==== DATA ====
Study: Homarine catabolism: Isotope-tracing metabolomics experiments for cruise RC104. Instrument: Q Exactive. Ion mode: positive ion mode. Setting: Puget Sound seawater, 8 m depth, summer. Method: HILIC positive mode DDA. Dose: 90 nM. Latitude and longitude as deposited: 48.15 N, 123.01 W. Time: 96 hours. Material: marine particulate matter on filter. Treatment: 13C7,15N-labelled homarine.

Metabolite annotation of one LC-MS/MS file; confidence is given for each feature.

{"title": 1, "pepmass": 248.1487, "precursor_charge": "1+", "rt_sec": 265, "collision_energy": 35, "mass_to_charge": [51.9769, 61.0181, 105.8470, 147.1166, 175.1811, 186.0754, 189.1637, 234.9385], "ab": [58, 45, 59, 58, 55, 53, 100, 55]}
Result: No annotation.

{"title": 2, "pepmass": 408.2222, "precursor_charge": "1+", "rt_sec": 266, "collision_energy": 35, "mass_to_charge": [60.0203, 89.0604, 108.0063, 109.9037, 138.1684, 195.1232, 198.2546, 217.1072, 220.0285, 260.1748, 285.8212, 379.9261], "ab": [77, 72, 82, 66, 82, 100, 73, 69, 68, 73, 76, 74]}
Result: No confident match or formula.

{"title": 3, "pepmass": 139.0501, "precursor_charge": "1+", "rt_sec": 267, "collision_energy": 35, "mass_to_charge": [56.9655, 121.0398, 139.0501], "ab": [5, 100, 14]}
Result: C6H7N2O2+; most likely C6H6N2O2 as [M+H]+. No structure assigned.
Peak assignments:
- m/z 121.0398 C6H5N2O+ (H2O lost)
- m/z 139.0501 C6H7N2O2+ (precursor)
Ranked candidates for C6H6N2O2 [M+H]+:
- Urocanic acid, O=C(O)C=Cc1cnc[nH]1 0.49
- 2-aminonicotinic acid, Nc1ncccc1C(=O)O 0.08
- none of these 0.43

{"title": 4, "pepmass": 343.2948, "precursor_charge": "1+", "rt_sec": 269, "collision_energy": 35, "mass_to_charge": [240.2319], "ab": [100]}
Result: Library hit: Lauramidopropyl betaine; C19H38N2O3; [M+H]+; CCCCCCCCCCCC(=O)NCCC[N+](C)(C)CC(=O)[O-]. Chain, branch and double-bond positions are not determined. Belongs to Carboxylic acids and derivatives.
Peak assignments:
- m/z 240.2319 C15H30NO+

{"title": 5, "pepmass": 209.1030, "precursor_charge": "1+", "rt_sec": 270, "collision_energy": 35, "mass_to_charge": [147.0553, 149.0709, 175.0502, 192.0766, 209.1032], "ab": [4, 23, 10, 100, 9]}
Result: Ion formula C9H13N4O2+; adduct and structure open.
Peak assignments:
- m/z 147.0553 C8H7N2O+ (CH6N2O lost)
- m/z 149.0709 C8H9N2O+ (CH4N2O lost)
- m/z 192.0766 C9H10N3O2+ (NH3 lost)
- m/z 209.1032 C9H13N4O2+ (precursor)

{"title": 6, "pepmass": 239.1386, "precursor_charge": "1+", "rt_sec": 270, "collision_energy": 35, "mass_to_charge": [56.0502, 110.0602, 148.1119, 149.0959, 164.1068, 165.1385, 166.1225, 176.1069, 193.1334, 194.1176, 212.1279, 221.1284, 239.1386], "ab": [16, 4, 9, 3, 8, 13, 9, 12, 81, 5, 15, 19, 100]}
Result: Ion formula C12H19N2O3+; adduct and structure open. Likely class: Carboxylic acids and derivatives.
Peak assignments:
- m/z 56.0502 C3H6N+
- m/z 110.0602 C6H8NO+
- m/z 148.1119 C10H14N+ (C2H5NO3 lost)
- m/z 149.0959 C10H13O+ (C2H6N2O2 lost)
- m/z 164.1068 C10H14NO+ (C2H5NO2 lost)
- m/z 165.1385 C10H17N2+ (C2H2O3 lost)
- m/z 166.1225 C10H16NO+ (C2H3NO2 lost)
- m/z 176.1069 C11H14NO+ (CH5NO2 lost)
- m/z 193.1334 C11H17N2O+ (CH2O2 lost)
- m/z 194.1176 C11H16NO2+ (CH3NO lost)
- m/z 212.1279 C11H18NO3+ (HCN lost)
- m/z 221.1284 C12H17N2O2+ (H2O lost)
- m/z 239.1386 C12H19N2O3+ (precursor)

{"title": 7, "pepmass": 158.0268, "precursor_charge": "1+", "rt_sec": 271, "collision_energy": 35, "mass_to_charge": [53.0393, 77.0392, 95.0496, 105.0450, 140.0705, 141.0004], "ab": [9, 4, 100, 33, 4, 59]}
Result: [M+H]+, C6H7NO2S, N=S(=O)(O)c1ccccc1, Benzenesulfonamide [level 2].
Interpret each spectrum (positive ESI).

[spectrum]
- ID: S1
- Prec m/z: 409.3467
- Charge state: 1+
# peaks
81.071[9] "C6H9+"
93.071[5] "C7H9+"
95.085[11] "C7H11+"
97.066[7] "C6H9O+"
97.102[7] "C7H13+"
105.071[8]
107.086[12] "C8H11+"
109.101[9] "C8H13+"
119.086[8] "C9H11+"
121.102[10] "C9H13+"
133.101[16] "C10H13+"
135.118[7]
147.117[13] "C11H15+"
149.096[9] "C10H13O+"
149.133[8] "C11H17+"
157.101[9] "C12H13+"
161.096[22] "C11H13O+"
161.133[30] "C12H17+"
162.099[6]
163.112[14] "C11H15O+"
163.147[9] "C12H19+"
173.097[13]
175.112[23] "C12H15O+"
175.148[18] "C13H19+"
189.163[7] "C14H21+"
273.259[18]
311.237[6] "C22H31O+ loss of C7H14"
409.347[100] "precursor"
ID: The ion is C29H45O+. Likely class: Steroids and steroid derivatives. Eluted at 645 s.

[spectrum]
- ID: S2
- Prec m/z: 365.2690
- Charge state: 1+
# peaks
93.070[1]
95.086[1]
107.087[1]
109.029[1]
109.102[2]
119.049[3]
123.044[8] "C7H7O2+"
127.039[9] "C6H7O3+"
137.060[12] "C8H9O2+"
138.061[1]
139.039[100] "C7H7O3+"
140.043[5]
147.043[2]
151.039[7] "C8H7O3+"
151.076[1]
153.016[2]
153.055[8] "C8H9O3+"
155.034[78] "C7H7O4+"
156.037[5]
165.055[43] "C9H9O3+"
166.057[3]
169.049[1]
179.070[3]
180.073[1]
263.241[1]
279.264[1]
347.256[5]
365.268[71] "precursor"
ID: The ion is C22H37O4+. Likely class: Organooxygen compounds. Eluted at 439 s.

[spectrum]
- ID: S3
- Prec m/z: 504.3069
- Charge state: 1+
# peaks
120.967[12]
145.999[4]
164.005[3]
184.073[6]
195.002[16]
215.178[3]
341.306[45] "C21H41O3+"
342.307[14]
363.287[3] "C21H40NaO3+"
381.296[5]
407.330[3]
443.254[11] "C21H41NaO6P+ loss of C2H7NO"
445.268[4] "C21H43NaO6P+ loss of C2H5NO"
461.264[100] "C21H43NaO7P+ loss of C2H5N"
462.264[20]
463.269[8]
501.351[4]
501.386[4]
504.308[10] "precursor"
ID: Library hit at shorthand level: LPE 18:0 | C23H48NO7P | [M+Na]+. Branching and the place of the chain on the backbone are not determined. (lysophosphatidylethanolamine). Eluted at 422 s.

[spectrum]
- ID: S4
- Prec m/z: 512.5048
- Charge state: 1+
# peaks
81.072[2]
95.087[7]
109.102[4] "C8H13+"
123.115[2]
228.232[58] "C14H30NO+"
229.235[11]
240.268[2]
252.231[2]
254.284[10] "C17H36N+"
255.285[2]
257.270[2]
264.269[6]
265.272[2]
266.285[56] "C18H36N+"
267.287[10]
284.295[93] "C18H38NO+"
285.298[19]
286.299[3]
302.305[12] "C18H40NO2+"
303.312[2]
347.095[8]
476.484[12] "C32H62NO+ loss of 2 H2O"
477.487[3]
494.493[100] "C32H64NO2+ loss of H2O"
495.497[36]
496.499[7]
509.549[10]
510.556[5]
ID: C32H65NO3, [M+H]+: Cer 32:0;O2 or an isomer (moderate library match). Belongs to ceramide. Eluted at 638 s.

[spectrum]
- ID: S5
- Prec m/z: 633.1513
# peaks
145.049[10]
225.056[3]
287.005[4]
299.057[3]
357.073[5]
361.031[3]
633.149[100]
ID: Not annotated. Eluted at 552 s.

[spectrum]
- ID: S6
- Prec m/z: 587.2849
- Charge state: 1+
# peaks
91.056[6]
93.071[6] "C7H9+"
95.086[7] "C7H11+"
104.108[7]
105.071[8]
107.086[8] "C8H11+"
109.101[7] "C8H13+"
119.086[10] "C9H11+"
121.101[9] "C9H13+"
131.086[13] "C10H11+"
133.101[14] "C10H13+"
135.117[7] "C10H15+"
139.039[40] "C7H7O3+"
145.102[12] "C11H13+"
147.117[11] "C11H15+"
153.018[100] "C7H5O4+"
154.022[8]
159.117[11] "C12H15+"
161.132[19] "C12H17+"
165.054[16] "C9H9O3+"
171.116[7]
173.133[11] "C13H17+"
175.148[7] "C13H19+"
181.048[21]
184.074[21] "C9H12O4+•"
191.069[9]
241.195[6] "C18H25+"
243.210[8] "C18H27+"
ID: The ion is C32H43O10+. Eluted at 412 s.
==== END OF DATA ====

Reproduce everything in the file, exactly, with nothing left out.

Study: Homarine catabolism: Isotope-tracing metabolomics experiments for cruise RC104. Instrument: Q Exactive. Ion mode: positive ion mode. Setting: Puget Sound seawater, 8 m depth, summer. Method: HILIC positive mode DDA. Dose: 90 nM. Latitude and longitude as deposited: 48.15 N, 123.01 W. Time: 96 hours. Material: marine particulate matter on filter. Treatment: 13C7,15N-labelled homarine.

Metabolite annotation of one LC-MS/MS file; confidence is given for each feature.

{"title": 1, "pepmass": 248.1487, "precursor_charge": "1+", "rt_sec": 265, "collision_energy": 35, "mass_to_charge": [51.9769, 61.0181, 105.8470, 147.1166, 175.1811, 186.0754, 189.1637, 234.9385], "ab": [58, 45, 59, 58, 55, 53, 100, 55]}
Result: No annotation.

{"title": 2, "pepmass": 408.2222, "precursor_charge": "1+", "rt_sec": 266, "collision_energy": 35, "mass_to_charge": [60.0203, 89.0604, 108.0063, 109.9037, 138.1684, 195.1232, 198.2546, 217.1072, 220.0285, 260.1748, 285.8212, 379.9261], "ab": [77, 72, 82, 66, 82, 100, 73, 69, 68, 73, 76, 74]}
Result: No confident match or formula.

{"title": 3, "pepmass": 139.0501, "precursor_charge": "1+", "rt_sec": 267, "collision_energy": 35, "mass_to_charge": [56.9655, 121.0398, 139.0501], "ab": [5, 100, 14]}
Result: C6H7N2O2+; most likely C6H6N2O2 as [M+H]+. No structure assigned.
Peak assignments:
- m/z 121.0398 C6H5N2O+ (H2O lost)
- m/z 139.0501 C6H7N2O2+ (precursor)
Ranked candidates for C6H6N2O2 [M+H]+:
- Urocanic acid, O=C(O)C=Cc1cnc[nH]1 0.49
- 2-aminonicotinic acid, Nc1ncccc1C(=O)O 0.08
- none of these 0.43

{"title": 4, "pepmass": 343.2948, "precursor_charge": "1+", "rt_sec": 269, "collision_energy": 35, "mass_to_charge": [240.2319], "ab": [100]}
Result: Library hit: Lauramidopropyl betaine; C19H38N2O3; [M+H]+; CCCCCCCCCCCC(=O)NCCC[N+](C)(C)CC(=O)[O-]. Chain, branch and double-bond positions are not determined. Belongs to Carboxylic acids and derivatives.
Peak assignments:
- m/z 240.2319 C15H30NO+

{"title": 5, "pepmass": 209.1030, "precursor_charge": "1+", "rt_sec": 270, "collision_energy": 35, "mass_to_charge": [147.0553, 149.0709, 175.0502, 192.0766, 209.1032], "ab": [4, 23, 10, 100, 9]}
Result: Ion formula C9H13N4O2+; adduct and structure open.
Peak assignments:
- m/z 147.0553 C8H7N2O+ (CH6N2O lost)
- m/z 149.0709 C8H9N2O+ (CH4N2O lost)
- m/z 192.0766 C9H10N3O2+ (NH3 lost)
- m/z 209.1032 C9H13N4O2+ (precursor)

{"title": 6, "pepmass": 239.1386, "precursor_charge": "1+", "rt_sec": 270, "collision_energy": 35, "mass_to_charge": [56.0502, 110.0602, 148.1119, 149.0959, 164.1068, 165.1385, 166.1225, 176.1069, 193.1334, 194.1176, 212.1279, 221.1284, 239.1386], "ab": [16, 4, 9, 3, 8, 13, 9, 12, 81, 5, 15, 19, 100]}
Result: Ion formula C12H19N2O3+; adduct and structure open. Likely class: Carboxylic acids and derivatives.
Peak assignments:
- m/z 56.0502 C3H6N+
- m/z 110.0602 C6H8NO+
- m/z 148.1119 C10H14N+ (C2H5NO3 lost)
- m/z 149.0959 C10H13O+ (C2H6N2O2 lost)
- m/z 164.1068 C10H14NO+ (C2H5NO2 lost)
- m/z 165.1385 C10H17N2+ (C2H2O3 lost)
- m/z 166.1225 C10H16NO+ (C2H3NO2 lost)
- m/z 176.1069 C11H14NO+ (CH5NO2 lost)
- m/z 193.1334 C11H17N2O+ (CH2O2 lost)
- m/z 194.1176 C11H16NO2+ (CH3NO lost)
- m/z 212.1279 C11H18NO3+ (HCN lost)
- m/z 221.1284 C12H17N2O2+ (H2O lost)
- m/z 239.1386 C12H19N2O3+ (precursor)

{"title": 7, "pepmass": 158.0268, "precursor_charge": "1+", "rt_sec": 271, "collision_energy": 35, "mass_to_charge": [53.0393, 77.0392, 95.0496, 105.0450, 140.0705, 141.0004], "ab": [9, 4, 100, 33, 4, 59]}
Result: [M+H]+, C6H7NO2S, N=S(=O)(O)c1ccccc1, Benzenesulfonamide [level 2].
Interpret each spectrum (positive ESI).

[spectrum]
- ID: S1
- Prec m/z: 409.3467
- Charge state: 1+
# peaks
81.071[9] "C6H9+"
93.071[5] "C7H9+"
95.085[11] "C7H11+"
97.066[7] "C6H9O+"
97.102[7] "C7H13+"
105.071[8]
107.086[12] "C8H11+"
109.101[9] "C8H13+"
119.086[8] "C9H11+"
121.102[10] "C9H13+"
133.101[16] "C10H13+"
135.118[7]
147.117[13] "C11H15+"
149.096[9] "C10H13O+"
149.133[8] "C11H17+"
157.101[9] "C12H13+"
161.096[22] "C11H13O+"
161.133[30] "C12H17+"
162.099[6]
163.112[14] "C11H15O+"
163.147[9] "C12H19+"
173.097[13]
175.112[23] "C12H15O+"
175.148[18] "C13H19+"
189.163[7] "C14H21+"
273.259[18]
311.237[6] "C22H31O+ loss of C7H14"
409.347[100] "precursor"
ID: The ion is C29H45O+. Likely class: Steroids and steroid derivatives. Eluted at 645 s.

[spectrum]
- ID: S2
- Prec m/z: 365.2690
- Charge state: 1+
# peaks
93.070[1]
95.086[1]
107.087[1]
109.029[1]
109.102[2]
119.049[3]
123.044[8] "C7H7O2+"
127.039[9] "C6H7O3+"
137.060[12] "C8H9O2+"
138.061[1]
139.039[100] "C7H7O3+"
140.043[5]
147.043[2]
151.039[7] "C8H7O3+"
151.076[1]
153.016[2]
153.055[8] "C8H9O3+"
155.034[78] "C7H7O4+"
156.037[5]
165.055[43] "C9H9O3+"
166.057[3]
169.049[1]
179.070[3]
180.073[1]
263.241[1]
279.264[1]
347.256[5]
365.268[71] "precursor"
ID: The ion is C22H37O4+. Likely class: Organooxygen compounds. Eluted at 439 s.

[spectrum]
- ID: S3
- Prec m/z: 504.3069
- Charge state: 1+
# peaks
120.967[12]
145.999[4]
164.005[3]
184.073[6]
195.002[16]
215.178[3]
341.306[45] "C21H41O3+"
342.307[14]
363.287[3] "C21H40NaO3+"
381.296[5]
407.330[3]
443.254[11] "C21H41NaO6P+ loss of C2H7NO"
445.268[4] "C21H43NaO6P+ loss of C2H5NO"
461.264[100] "C21H43NaO7P+ loss of C2H5N"
462.264[20]
463.269[8]
501.351[4]
501.386[4]
504.308[10] "precursor"
ID: Library hit at shorthand level: LPE 18:0 | C23H48NO7P | [M+Na]+. Branching and the place of the chain on the backbone are not determined. (lysophosphatidylethanolamine). Eluted at 422 s.

[spectrum]
- ID: S4
- Prec m/z: 512.5048
- Charge state: 1+
# peaks
81.072[2]
95.087[7]
109.102[4] "C8H13+"
123.115[2]
228.232[58] "C14H30NO+"
229.235[11]
240.268[2]
252.231[2]
254.284[10] "C17H36N+"
255.285[2]
257.270[2]
264.269[6]
265.272[2]
266.285[56] "C18H36N+"
267.287[10]
284.295[93] "C18H38NO+"
285.298[19]
286.299[3]
302.305[12] "C18H40NO2+"
303.312[2]
347.095[8]
476.484[12] "C32H62NO+ loss of 2 H2O"
477.487[3]
494.493[100] "C32H64NO2+ loss of H2O"
495.497[36]
496.499[7]
509.549[10]
510.556[5]
ID: C32H65NO3, [M+H]+: Cer 32:0;O2 or an isomer (moderate library match). Belongs to ceramide. Eluted at 638 s.

[spectrum]
- ID: S5
- Prec m/z: 633.1513
# peaks
145.049[10]
225.056[3]
287.005[4]
299.057[3]
357.073[5]
361.031[3]
633.149[100]
ID: Not annotated. Eluted at 552 s.

[spectrum]
- ID: S6
- Prec m/z: 587.2849
- Charge state: 1+
# peaks
91.056[6]
93.071[6] "C7H9+"
95.086[7] "C7H11+"
104.108[7]
105.071[8]
107.086[8] "C8H11+"
109.101[7] "C8H13+"
119.086[10] "C9H11+"
121.101[9] "C9H13+"
131.086[13] "C10H11+"
133.101[14] "C10H13+"
135.117[7] "C10H15+"
139.039[40] "C7H7O3+"
145.102[12] "C11H13+"
147.117[11] "C11H15+"
153.018[100] "C7H5O4+"
154.022[8]
159.117[11] "C12H15+"
161.132[19] "C12H17+"
165.054[16] "C9H9O3+"
171.116[7]
173.133[11] "C13H17+"
175.148[7] "C13H19+"
181.048[21]
184.074[21] "C9H12O4+•"
191.069[9]
241.195[6] "C18H25+"
243.210[8] "C18H27+"
ID: The ion is C32H43O10+. Eluted at 412 s.